Careers can be extremely exciting for HSPs, but also difficult if our environment isn’t set up to support our highly sensitive personality.
I know that I can be very excited and motivated at work, but after bouts of engagement during meetings, tradeshows, and chatter around the office I feel exhausted.
Some days I just wish I could be invisible at my desk because I feel pulled in so many directions. This stresses me out, and I become frustrated and start to feel defeated.
Thankfully there is a reason for this, and it is because I am an HSP. Now that I understand the trait and how it affects me, What I used to call my “weird antisocial days” I now call my “HSP in need days.” I understand that my body is telling me “Chelsie, you need some time to re-charge and process the last couple of days. I need your empathy; we can’t afford to spend it on others right now.”
Before I knew about the highly sensitive trait, this was really tough to understand and accept about myself.
Unfortunately, the reality is that work places today aren’t usually designed to meet HSP’s needs… BUT we can do our best to moderate them, or look for new career paths that provide an environment better suited for us.
~ ~ ~
5 ways HSPs thrive in a work setting:
- We are excellent team players. We have the gift of empathy; we’re very good at hearing out everyone’s suggestions and point of view. We’re courteous of other’s feelings, and good at making individuals feel heard, valued and accepted. HSPs can often read between the lines of conversations, allowing them to easily summarize the outcome of group discussions.
- We are creative. We leverage our creativity to think outside of the box, and come up with creative solutions to problems. When there is conflict, HSPs will be the first to offer a creative solution that benefits everyone.
- We pick up on subtleties that others miss. I read a great story in Ted Zeff’s book: “HSP Success Stories,” about an HSP nurse who noticed that her patient who was recovering from surgery just seemed off. She couldn’t put her finger on what it was and when she told the doctors, they brushed it off. That evening the patient was rushed to ICU because a large blood clot was detected in his leg. Had the nurse not stayed late because she was worried, the patient may have passed away.
- We assess every outcome before acting. Whether it is a PR scenario, a difficult customer, or an important judgement call, HSPs have a natural “pause to check” instinct, making them more cautious than non-HSPs. When faced with a decision to make at work, they will run every possible outcome through their head first, before choosing the best approach.
- We are hard workers. Oh yes, we take pride in our work and have a hard time saying “well, it’s good enough.” Our projects are immaculate and thorough, and we tend to go above and beyond.
5 ways HSPs struggle in a work setting:
- We often fail when performing tasks in front of others. This point is actually a question in Elaine Aron’s HSP-self test. If we are asked to perform a task while others monitor us we can become very nervous and forgetful. Usually we are actually really good at the task when doing it on our own, but the pressure of others watching and analyzing can be paralyzing for an HSP.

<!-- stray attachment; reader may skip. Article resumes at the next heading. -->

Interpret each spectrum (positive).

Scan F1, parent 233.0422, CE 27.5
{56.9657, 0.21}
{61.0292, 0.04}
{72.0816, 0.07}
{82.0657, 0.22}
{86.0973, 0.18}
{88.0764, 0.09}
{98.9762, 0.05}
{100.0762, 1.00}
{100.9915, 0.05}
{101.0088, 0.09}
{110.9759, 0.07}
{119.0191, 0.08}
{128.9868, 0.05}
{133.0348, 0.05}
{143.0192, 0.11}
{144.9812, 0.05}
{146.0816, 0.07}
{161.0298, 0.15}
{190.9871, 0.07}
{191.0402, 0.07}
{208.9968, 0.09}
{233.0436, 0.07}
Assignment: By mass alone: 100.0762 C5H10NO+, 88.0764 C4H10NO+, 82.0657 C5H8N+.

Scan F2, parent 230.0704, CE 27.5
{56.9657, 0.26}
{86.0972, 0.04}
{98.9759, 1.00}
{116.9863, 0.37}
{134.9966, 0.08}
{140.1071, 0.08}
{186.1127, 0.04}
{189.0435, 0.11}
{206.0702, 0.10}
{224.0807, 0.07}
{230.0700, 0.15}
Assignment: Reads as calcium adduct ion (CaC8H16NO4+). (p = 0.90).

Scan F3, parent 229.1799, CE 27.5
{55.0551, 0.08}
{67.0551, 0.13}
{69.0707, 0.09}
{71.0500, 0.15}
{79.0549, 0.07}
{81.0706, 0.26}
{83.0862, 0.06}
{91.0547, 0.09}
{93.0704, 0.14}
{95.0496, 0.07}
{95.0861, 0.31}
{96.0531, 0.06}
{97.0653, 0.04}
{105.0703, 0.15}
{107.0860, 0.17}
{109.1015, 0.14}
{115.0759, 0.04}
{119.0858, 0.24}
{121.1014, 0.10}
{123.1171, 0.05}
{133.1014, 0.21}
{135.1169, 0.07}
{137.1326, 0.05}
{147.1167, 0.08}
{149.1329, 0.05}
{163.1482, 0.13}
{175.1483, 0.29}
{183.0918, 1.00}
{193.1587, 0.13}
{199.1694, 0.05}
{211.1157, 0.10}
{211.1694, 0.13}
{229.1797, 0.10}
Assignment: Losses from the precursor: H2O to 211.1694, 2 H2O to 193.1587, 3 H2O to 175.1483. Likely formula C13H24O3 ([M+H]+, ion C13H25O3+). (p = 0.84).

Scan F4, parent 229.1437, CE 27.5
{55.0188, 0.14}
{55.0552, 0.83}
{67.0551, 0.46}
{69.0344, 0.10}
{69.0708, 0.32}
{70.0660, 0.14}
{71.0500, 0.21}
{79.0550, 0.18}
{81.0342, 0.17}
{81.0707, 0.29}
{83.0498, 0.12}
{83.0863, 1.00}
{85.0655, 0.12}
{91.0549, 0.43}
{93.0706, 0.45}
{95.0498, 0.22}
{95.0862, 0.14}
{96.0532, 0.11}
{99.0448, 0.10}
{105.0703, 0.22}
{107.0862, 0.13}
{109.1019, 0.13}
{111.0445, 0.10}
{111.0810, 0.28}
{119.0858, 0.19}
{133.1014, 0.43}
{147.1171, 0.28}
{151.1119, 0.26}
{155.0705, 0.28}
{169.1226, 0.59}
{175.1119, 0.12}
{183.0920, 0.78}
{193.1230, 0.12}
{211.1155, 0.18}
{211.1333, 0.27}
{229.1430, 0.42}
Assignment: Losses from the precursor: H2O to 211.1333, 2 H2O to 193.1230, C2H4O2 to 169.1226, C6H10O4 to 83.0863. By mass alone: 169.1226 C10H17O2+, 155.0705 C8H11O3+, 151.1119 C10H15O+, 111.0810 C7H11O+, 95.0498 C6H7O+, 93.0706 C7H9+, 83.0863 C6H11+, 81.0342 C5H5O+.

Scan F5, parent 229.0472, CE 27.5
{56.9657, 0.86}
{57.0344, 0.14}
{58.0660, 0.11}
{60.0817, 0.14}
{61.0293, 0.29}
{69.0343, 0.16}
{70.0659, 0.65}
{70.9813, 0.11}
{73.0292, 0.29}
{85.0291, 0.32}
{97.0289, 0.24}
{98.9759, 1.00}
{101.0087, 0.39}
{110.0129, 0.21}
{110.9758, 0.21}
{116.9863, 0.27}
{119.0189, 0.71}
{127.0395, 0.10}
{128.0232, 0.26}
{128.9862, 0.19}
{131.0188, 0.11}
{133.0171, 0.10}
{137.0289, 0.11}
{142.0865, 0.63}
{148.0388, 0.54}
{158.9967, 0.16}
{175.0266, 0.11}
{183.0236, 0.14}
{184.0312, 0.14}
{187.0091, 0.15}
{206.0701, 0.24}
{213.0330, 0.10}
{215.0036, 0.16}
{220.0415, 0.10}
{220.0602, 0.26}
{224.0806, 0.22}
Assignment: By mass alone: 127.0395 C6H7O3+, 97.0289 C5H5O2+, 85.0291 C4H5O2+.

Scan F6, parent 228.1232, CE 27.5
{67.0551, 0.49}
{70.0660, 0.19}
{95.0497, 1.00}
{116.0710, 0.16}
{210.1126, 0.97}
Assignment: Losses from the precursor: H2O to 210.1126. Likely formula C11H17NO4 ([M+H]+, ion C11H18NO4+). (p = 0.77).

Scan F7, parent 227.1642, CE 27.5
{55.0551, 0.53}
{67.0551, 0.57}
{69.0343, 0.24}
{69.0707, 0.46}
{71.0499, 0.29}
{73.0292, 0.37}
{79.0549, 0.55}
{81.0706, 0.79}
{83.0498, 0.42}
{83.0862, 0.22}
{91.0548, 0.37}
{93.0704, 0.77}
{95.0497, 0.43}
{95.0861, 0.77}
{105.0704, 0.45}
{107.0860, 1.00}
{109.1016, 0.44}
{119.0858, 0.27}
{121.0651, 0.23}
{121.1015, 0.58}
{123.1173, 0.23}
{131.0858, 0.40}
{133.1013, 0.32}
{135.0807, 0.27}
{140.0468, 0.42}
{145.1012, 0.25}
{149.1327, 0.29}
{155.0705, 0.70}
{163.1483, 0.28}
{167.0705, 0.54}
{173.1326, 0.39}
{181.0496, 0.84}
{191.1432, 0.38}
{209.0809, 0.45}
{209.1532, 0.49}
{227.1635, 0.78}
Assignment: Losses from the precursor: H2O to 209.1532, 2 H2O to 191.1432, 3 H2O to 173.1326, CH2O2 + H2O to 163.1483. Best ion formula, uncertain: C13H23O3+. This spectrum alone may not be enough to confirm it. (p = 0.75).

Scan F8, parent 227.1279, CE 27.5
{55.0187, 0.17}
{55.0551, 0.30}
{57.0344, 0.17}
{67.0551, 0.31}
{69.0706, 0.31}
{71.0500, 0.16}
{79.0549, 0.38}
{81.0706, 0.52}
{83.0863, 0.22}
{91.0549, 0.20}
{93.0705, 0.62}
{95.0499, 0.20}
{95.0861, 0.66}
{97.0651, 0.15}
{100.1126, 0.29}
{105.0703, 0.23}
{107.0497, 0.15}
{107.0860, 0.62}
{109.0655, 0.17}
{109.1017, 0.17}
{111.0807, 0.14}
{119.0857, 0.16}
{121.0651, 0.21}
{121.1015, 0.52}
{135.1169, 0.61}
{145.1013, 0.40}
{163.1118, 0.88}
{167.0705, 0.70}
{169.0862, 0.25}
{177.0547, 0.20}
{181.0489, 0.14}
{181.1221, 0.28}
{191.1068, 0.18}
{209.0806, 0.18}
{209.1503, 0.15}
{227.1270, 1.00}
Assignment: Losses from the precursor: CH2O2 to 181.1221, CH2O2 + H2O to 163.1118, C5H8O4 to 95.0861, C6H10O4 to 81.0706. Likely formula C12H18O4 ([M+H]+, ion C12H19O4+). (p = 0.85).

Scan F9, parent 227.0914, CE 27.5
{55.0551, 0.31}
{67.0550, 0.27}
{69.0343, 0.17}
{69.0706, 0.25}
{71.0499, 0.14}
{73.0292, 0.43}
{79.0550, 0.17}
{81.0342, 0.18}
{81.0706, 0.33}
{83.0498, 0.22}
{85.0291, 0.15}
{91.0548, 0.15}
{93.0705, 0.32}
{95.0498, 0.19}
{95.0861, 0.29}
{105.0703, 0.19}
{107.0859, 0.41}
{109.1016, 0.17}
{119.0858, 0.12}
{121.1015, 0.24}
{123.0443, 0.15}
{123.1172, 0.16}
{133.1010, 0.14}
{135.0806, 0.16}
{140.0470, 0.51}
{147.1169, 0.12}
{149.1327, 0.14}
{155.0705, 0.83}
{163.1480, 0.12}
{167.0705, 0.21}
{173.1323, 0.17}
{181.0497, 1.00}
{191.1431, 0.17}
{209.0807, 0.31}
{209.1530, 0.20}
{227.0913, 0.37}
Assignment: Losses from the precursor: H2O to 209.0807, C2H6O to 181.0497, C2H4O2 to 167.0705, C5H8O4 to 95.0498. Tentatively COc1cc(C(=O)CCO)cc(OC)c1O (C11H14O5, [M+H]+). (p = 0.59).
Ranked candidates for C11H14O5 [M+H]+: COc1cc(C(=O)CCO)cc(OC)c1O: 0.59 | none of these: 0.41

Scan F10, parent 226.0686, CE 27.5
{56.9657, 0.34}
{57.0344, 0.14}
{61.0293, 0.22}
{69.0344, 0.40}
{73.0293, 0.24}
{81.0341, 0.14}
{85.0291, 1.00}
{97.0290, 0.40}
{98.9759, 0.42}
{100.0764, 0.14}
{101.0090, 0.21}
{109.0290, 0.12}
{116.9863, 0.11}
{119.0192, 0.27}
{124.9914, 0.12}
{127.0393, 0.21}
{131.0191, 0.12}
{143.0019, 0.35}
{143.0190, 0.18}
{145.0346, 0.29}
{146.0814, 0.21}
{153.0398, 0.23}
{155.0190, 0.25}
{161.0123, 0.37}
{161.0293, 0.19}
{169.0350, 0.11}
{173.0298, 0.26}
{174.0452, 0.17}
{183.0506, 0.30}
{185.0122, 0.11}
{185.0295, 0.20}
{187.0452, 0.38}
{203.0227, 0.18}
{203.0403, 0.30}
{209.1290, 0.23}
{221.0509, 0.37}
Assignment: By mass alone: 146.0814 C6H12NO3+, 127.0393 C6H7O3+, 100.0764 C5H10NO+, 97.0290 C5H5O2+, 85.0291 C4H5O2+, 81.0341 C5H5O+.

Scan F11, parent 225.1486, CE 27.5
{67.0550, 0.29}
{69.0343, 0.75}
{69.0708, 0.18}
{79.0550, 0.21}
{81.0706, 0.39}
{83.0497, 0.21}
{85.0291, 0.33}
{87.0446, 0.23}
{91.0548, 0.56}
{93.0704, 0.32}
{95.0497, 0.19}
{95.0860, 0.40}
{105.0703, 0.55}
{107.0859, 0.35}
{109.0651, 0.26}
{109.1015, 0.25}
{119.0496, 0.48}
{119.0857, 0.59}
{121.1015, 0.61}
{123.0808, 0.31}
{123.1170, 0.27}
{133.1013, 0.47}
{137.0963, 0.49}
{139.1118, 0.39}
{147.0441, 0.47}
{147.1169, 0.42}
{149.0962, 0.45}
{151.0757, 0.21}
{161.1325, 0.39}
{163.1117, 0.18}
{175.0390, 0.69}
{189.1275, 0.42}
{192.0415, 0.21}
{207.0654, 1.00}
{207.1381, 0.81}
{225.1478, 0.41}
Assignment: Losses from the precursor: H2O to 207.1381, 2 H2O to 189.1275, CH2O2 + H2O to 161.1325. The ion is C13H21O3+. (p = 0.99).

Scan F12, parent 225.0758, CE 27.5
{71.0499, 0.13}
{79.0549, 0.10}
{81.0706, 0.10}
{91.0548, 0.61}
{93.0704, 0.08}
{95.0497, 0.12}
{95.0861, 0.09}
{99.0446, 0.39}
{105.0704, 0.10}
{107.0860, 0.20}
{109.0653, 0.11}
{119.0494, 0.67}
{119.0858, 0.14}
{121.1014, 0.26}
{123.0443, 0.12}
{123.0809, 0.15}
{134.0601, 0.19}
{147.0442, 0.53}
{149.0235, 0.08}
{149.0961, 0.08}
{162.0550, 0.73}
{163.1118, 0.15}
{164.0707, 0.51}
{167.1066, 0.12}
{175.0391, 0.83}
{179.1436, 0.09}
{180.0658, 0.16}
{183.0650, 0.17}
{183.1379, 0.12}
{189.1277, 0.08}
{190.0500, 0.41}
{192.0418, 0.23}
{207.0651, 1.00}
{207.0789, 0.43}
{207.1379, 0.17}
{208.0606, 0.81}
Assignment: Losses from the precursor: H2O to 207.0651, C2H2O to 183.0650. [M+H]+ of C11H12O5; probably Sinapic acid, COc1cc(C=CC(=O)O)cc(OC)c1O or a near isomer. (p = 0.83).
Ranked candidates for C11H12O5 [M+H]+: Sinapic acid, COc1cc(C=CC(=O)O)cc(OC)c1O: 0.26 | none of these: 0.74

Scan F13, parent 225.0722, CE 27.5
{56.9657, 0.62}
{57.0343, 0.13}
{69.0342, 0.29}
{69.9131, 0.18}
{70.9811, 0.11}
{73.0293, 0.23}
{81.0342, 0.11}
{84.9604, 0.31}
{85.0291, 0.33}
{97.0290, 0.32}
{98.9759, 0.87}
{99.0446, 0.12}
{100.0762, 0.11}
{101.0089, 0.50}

- We avoid conflict. HSPs can be made very uncomfortable when faced with conflict. We are afraid of the repercussions if we speak up, and we don’t like being involved in disagreements or arguments. This causes us to be passive in areas and we miss out on sharing our point of view. Additionally, when an HSP doesn’t address an issue to avoid conflict, it can negatively impact the workplace.
- We can’t concentrate in noisy environments. HSPs prefer a quiet, calm place to work. Anything from chatter around their work area and bright neon lights to the sounds of machinery and sudden noises can really distract and agitate an HSP.
- We tend to doubt our abilities. We often worry that we’re not doing a good enough job, and we under credit our achievements. This can stall our career advancement and development. If we don’t show self-assurance in our abilities, others may doubt us too.
- We take criticism too personally. If we receive constructive criticism, it can take us a while to process the blow, and re-gain confidence. We may get upset at ourselves for not being better in the criticized area, instead of accepting that it is normal to have strengths and weaknesses. We tend to highlight our “flaw” in our own minds and let it take credit away from the areas we excel in.
In writing this post, I realize that HSPs in the workplace is a really big topic! I will save the second half for next week 😉
In Part 2 I will get into career choices and opportunities that are best suited for HSPs, and outline some that we may want to avoid.
Remember, you are AMAZING, and your trait of high sensitivity is so valued and totally needed in the workplace! You bring so much value to the table!!
I hope that this post has helped you identify your strengths in the workplace, as well as some areas you’d like to work on. The points I made are just a start… and some of them may or may not be relevant for you. Or maybe I whacked the nail on the head with just one or two points!
What have you noticed about yourself at work?
I invite you to share your workplace attributes and setbacks on The Sensitive Trait Facebook page, or in a comment below!
Include one of these Hashtags in your story: #HSPWorkWin or #HSPWorkFail. We can all learn from each other!!
Looking forward to hearing from all of you beautiful people.
XO your fellow HSP, Chelsie